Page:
Dominion Diamond Meets to Mull Options After Takeover Bid

  • Toronto-based miner has yet to launch formal sale process
  • Company will reach out to shareholders to gauge interest

Dominion Diamond Corp.’s board met Monday to consider the company’s options after a $1.1 billion takeover proposal from billionaire Dennis Washington was made public and sent its share price soaring, according to people familiar with the matter.

No decision has been made on whether to launch an official sales process, and the company will be meeting with its shareholders over the next few days to get their feedback, said the people, who asked not be identified because the matter is private.

Closely-held Washington Cos. said late Sunday it had submitted a conditional proposal to acquire Dominion Diamond for $13.50 a share on Feb. 21. Talks between the two companies reached an impasse over terms of a standstill agreement that would have allowed Washington to perform due diligence, a condition of the bid.

The offer was a 36 percent premium over where the company’s shares closed Friday. The stock closed up 23 percent at $12.20 on Monday.

Washington has said that gaining access to the company’s books may have resulted in a higher bid. It’s now prepared to participate in a public auction for the company if that were to occur, according to one of the people. Part of Dominion Diamond’s appeal to Washington is its North American headquarters, where Washington’s other assets are based. 

"The bid appears opportunistic to us but it does illustrate the intrinsic value of the company," Tanya Jakusconek, Toronto-based analyst with the Bank of Nova Scotia, said in a note to clients.

Consolidation Catalyst

The offer could provide a catalyst for potential consolidation of the Canadian diamond industry, or other transactions, Jakusconek said. Rio Tinto would be a logical bidder for Dominion Diamond as well because of the synergies it would achieve, she said. Rio owns 60 percent of the Diavik Mine, the remainder is held by Dominion Diamond, and has expressed a desire to remain in the diamond industry even though it expects its current operations to close by the early 2020s.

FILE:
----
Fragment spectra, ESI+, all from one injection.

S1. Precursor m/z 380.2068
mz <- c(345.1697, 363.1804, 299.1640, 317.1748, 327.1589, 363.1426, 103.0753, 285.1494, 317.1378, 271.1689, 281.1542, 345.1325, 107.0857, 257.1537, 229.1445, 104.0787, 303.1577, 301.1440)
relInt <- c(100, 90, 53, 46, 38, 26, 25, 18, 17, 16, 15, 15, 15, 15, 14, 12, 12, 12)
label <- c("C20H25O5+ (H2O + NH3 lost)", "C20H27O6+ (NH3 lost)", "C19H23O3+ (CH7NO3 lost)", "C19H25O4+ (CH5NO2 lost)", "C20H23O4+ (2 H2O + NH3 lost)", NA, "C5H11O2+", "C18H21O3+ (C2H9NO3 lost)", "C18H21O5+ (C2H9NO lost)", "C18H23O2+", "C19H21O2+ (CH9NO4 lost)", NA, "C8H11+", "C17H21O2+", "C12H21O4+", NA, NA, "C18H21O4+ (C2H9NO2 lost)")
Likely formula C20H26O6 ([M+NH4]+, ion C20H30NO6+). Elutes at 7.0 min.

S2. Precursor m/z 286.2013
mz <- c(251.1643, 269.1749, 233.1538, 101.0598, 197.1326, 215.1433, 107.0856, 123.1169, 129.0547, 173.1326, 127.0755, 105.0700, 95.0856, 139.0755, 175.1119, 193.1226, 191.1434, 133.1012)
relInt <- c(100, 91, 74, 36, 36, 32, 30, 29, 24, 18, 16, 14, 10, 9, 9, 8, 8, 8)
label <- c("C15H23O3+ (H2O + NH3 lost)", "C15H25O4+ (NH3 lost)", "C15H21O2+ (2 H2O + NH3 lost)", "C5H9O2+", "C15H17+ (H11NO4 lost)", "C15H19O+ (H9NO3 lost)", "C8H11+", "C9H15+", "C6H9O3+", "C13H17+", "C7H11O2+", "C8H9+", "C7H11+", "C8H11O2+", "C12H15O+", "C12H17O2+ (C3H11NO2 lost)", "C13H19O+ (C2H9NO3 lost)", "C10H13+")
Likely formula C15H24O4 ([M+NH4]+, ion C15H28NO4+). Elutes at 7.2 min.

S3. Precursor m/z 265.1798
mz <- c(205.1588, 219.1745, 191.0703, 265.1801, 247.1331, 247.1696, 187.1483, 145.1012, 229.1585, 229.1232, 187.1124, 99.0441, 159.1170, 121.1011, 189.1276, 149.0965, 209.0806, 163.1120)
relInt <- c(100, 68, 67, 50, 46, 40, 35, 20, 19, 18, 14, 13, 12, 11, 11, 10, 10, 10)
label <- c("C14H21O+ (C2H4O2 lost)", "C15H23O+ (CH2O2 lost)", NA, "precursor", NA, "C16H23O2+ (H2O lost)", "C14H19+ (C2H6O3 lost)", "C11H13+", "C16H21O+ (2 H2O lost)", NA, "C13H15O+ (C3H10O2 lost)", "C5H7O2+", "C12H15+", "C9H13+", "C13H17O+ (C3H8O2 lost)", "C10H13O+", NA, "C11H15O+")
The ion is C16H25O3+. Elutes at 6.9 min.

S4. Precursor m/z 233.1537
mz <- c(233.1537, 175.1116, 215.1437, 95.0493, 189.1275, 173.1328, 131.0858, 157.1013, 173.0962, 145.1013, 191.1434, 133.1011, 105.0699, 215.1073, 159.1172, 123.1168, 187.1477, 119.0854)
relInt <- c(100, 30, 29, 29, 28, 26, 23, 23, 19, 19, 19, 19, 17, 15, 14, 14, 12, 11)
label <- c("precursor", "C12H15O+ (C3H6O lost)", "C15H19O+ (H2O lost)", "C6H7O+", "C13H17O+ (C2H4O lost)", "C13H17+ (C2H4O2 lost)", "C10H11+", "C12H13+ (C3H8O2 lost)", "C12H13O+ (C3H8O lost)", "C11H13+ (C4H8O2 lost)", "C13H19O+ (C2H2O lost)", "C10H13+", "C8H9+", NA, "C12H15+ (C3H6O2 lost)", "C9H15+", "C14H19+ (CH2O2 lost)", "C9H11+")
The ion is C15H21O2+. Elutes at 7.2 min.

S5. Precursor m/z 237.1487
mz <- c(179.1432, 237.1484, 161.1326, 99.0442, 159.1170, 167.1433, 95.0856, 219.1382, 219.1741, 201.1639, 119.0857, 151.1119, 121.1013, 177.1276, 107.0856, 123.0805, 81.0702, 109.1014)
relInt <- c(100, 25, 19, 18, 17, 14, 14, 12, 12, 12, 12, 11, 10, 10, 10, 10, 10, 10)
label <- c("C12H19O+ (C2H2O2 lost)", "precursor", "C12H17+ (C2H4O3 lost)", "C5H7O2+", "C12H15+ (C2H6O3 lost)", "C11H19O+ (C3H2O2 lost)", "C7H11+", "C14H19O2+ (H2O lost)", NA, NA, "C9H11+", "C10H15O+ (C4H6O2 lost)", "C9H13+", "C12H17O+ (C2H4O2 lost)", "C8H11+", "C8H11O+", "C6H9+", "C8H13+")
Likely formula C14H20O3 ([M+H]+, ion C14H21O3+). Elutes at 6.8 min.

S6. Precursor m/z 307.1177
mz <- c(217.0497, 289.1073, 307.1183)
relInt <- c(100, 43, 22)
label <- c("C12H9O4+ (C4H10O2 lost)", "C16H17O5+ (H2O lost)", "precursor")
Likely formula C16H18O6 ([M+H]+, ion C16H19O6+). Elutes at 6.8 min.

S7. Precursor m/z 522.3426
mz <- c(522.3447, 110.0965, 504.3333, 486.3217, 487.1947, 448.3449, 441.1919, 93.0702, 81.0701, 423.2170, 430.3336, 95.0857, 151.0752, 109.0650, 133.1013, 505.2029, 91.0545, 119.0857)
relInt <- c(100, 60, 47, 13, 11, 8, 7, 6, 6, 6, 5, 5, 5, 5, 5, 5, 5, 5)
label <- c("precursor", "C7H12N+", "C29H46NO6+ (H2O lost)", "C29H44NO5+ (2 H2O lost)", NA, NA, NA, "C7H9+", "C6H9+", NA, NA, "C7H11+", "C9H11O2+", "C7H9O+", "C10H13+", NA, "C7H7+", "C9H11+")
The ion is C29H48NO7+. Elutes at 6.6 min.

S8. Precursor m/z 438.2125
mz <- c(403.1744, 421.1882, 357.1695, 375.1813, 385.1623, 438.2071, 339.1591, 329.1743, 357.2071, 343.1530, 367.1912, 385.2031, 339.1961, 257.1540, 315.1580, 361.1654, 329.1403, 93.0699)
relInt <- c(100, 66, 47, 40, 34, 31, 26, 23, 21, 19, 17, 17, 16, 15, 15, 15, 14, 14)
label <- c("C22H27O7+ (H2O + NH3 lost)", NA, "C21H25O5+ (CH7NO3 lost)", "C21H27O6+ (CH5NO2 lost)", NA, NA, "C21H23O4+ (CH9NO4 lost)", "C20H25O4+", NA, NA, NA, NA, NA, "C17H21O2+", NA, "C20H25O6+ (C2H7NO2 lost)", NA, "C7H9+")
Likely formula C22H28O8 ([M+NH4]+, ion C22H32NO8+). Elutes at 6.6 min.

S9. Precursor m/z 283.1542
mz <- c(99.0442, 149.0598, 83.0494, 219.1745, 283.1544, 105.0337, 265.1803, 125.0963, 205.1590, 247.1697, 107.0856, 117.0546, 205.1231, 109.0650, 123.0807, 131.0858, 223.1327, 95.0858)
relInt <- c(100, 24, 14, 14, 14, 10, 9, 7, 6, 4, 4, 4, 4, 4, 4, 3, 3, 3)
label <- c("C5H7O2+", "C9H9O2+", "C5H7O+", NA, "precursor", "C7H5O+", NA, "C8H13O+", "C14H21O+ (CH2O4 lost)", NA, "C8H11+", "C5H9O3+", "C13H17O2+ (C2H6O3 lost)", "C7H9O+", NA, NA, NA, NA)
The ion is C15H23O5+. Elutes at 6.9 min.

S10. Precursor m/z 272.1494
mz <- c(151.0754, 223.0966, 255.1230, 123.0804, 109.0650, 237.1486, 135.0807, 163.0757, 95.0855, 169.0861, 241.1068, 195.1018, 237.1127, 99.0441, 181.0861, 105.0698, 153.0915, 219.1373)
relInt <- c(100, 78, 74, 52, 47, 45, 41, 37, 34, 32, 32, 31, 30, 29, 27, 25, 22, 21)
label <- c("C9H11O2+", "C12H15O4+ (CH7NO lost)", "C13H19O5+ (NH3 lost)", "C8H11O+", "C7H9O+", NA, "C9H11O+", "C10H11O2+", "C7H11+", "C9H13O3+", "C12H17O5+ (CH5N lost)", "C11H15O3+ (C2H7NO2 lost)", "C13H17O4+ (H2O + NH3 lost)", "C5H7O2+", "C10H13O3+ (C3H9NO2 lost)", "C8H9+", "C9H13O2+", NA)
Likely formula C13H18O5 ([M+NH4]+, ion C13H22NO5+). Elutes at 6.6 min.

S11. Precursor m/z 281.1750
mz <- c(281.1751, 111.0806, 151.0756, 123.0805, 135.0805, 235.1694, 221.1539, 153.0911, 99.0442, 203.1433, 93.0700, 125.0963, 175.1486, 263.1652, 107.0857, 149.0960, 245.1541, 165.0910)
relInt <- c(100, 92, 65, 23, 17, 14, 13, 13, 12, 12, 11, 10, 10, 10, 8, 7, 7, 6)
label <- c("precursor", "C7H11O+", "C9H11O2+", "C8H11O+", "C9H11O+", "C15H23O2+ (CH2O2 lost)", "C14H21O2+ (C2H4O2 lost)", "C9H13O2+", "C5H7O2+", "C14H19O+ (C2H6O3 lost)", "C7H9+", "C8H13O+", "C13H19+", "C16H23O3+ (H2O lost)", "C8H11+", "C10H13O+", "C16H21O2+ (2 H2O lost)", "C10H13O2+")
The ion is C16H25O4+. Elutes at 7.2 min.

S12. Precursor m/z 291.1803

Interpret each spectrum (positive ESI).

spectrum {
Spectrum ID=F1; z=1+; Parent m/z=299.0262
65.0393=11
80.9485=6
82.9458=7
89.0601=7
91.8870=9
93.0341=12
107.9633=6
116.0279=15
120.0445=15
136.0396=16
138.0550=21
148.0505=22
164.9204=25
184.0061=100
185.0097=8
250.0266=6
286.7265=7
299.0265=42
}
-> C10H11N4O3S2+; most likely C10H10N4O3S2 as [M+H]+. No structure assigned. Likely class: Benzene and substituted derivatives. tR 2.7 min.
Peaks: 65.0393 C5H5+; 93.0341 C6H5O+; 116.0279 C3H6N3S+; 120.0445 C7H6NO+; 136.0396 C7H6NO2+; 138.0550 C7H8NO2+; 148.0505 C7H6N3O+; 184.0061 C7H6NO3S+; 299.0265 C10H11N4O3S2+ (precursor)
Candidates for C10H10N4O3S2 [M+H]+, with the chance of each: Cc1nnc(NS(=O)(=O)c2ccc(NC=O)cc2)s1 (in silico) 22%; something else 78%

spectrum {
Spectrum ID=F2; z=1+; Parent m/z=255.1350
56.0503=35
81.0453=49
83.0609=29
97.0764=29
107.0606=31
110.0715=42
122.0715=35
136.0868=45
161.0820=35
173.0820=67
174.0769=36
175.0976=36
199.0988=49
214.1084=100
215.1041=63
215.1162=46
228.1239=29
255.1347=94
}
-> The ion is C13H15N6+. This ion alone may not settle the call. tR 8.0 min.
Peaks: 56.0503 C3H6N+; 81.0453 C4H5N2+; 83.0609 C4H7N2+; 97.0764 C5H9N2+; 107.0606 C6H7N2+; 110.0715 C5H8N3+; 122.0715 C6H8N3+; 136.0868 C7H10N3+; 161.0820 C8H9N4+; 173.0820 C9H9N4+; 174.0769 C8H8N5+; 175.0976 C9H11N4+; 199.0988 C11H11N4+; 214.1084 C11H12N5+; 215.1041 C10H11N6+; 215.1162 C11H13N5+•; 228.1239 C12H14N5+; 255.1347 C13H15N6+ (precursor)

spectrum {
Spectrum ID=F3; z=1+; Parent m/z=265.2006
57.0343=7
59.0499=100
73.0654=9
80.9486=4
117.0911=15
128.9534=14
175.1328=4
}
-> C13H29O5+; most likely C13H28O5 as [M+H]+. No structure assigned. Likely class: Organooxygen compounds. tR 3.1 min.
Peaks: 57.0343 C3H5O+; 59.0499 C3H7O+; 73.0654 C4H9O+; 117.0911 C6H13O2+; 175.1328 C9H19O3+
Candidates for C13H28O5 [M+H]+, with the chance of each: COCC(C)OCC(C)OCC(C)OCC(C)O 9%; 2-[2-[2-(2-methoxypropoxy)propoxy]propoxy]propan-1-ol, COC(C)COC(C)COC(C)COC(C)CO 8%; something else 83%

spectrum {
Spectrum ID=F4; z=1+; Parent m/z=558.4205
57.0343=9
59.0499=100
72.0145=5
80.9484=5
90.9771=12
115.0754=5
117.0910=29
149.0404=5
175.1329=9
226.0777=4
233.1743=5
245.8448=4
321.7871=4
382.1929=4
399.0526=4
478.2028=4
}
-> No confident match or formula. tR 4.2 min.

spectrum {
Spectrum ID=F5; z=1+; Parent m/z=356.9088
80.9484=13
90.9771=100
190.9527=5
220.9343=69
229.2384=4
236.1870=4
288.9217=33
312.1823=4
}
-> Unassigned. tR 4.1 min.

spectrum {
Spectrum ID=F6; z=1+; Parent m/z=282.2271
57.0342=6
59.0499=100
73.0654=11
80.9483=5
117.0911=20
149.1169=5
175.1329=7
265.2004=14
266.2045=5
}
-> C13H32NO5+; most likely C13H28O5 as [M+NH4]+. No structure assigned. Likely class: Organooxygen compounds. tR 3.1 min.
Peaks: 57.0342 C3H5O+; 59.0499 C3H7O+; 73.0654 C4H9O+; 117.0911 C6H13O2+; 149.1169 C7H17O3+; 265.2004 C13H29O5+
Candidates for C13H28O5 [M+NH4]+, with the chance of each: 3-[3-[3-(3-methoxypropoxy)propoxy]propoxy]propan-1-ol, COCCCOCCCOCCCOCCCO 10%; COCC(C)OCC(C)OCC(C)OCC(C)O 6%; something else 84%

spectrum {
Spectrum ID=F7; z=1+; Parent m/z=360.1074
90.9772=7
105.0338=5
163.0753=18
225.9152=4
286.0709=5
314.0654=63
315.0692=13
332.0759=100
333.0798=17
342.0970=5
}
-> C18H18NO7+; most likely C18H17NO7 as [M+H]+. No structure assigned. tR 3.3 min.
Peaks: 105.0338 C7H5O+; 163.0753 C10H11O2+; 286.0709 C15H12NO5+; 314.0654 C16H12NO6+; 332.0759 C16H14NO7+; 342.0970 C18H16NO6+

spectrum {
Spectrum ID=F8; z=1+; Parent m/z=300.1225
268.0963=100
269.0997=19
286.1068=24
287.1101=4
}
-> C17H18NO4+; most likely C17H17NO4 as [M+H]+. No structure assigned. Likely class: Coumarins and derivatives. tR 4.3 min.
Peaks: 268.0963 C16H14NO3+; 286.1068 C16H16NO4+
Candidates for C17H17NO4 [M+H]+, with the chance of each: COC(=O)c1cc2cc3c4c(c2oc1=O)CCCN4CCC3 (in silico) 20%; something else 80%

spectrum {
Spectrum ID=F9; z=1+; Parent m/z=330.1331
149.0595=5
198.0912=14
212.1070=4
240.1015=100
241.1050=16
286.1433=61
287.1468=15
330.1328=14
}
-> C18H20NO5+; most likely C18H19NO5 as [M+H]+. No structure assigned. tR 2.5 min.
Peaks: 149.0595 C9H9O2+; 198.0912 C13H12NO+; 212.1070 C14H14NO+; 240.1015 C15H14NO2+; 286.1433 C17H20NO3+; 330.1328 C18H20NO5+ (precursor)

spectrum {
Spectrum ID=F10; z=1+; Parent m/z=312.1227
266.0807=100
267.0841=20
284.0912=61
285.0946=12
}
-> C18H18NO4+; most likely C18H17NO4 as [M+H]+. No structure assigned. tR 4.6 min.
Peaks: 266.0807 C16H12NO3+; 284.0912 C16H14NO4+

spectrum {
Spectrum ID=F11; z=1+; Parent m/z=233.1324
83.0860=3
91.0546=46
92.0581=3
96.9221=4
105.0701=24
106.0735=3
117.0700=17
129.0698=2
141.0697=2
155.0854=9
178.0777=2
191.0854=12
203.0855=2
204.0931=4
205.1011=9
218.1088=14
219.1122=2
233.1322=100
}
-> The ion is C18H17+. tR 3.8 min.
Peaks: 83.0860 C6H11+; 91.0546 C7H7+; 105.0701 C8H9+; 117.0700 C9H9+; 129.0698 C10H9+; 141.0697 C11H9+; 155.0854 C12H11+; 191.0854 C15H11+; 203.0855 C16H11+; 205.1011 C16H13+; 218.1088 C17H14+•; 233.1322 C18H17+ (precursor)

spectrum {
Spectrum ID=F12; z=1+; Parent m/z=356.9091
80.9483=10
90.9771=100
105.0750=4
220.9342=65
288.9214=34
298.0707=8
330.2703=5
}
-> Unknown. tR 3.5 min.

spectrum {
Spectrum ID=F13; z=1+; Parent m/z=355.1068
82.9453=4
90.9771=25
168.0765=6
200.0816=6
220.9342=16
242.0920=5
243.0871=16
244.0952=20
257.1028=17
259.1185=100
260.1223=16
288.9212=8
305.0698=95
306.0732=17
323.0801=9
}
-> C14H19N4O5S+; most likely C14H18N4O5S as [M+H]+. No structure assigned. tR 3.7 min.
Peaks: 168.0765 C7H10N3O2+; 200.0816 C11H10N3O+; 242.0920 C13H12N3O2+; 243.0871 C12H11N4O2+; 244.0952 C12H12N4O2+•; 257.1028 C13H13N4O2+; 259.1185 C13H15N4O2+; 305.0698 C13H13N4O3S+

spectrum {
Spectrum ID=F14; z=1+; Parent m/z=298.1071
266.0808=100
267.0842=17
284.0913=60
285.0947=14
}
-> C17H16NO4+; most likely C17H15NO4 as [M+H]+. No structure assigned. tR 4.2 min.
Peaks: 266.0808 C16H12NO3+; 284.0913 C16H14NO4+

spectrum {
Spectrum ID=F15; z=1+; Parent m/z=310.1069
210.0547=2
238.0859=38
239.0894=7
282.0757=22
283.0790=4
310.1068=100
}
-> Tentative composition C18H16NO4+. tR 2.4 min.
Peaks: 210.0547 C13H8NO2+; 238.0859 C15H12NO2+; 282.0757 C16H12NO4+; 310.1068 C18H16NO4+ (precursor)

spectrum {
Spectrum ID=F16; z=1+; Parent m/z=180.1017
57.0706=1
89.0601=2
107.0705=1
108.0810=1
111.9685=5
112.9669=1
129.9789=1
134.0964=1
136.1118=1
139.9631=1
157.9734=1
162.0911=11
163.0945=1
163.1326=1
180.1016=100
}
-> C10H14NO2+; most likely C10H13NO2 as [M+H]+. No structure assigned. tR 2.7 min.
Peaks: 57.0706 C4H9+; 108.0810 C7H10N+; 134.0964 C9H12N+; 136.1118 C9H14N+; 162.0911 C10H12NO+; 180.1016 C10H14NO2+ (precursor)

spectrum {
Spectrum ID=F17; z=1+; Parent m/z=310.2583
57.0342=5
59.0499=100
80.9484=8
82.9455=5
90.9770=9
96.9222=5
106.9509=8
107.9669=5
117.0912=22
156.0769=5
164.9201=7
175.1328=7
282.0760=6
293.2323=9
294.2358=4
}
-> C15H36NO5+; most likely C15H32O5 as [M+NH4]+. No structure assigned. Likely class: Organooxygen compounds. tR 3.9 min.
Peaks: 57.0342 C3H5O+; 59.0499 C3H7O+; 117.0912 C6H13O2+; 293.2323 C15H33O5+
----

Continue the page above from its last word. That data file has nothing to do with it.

“We believe DeBeers and Alrosa could also be interested,” she said.

Prior to the Washington proposal, Dominion Diamond had been looking at alternative transactions, including potentially merging with Canada’s Stornoway Diamond Corp., according to people familiar with the matter.

It is unclear whether Dominion Diamond is still considering that transaction. Representatives for Stornoway, Washington and Dominion Diamond declined to comment.

Dominion Diamond said in a statement Sunday that Washington’s proposal undervalued the company. It said the extent of its offer was a three-page letter, and despite what it deemed to be a lack of credibility from its suitor, Dominion Diamond’s board invited Washington to present its plans in early March. 

Toronto-based Dominion Diamond said it was unable to come to terms on a standstill agreement with Washington after the latter demanded a lengthy exclusivity period, and an ability to veto the board’s choice of a new chief executive officer. Dominion Diamond CEO Brendan Bell is set to step down on June 30.

“In other words, WashCorp is seeking a self-interested ‘free option’ to learn of Dominion’s business and prospects, while paralyzing the company,” Dominion Diamond said.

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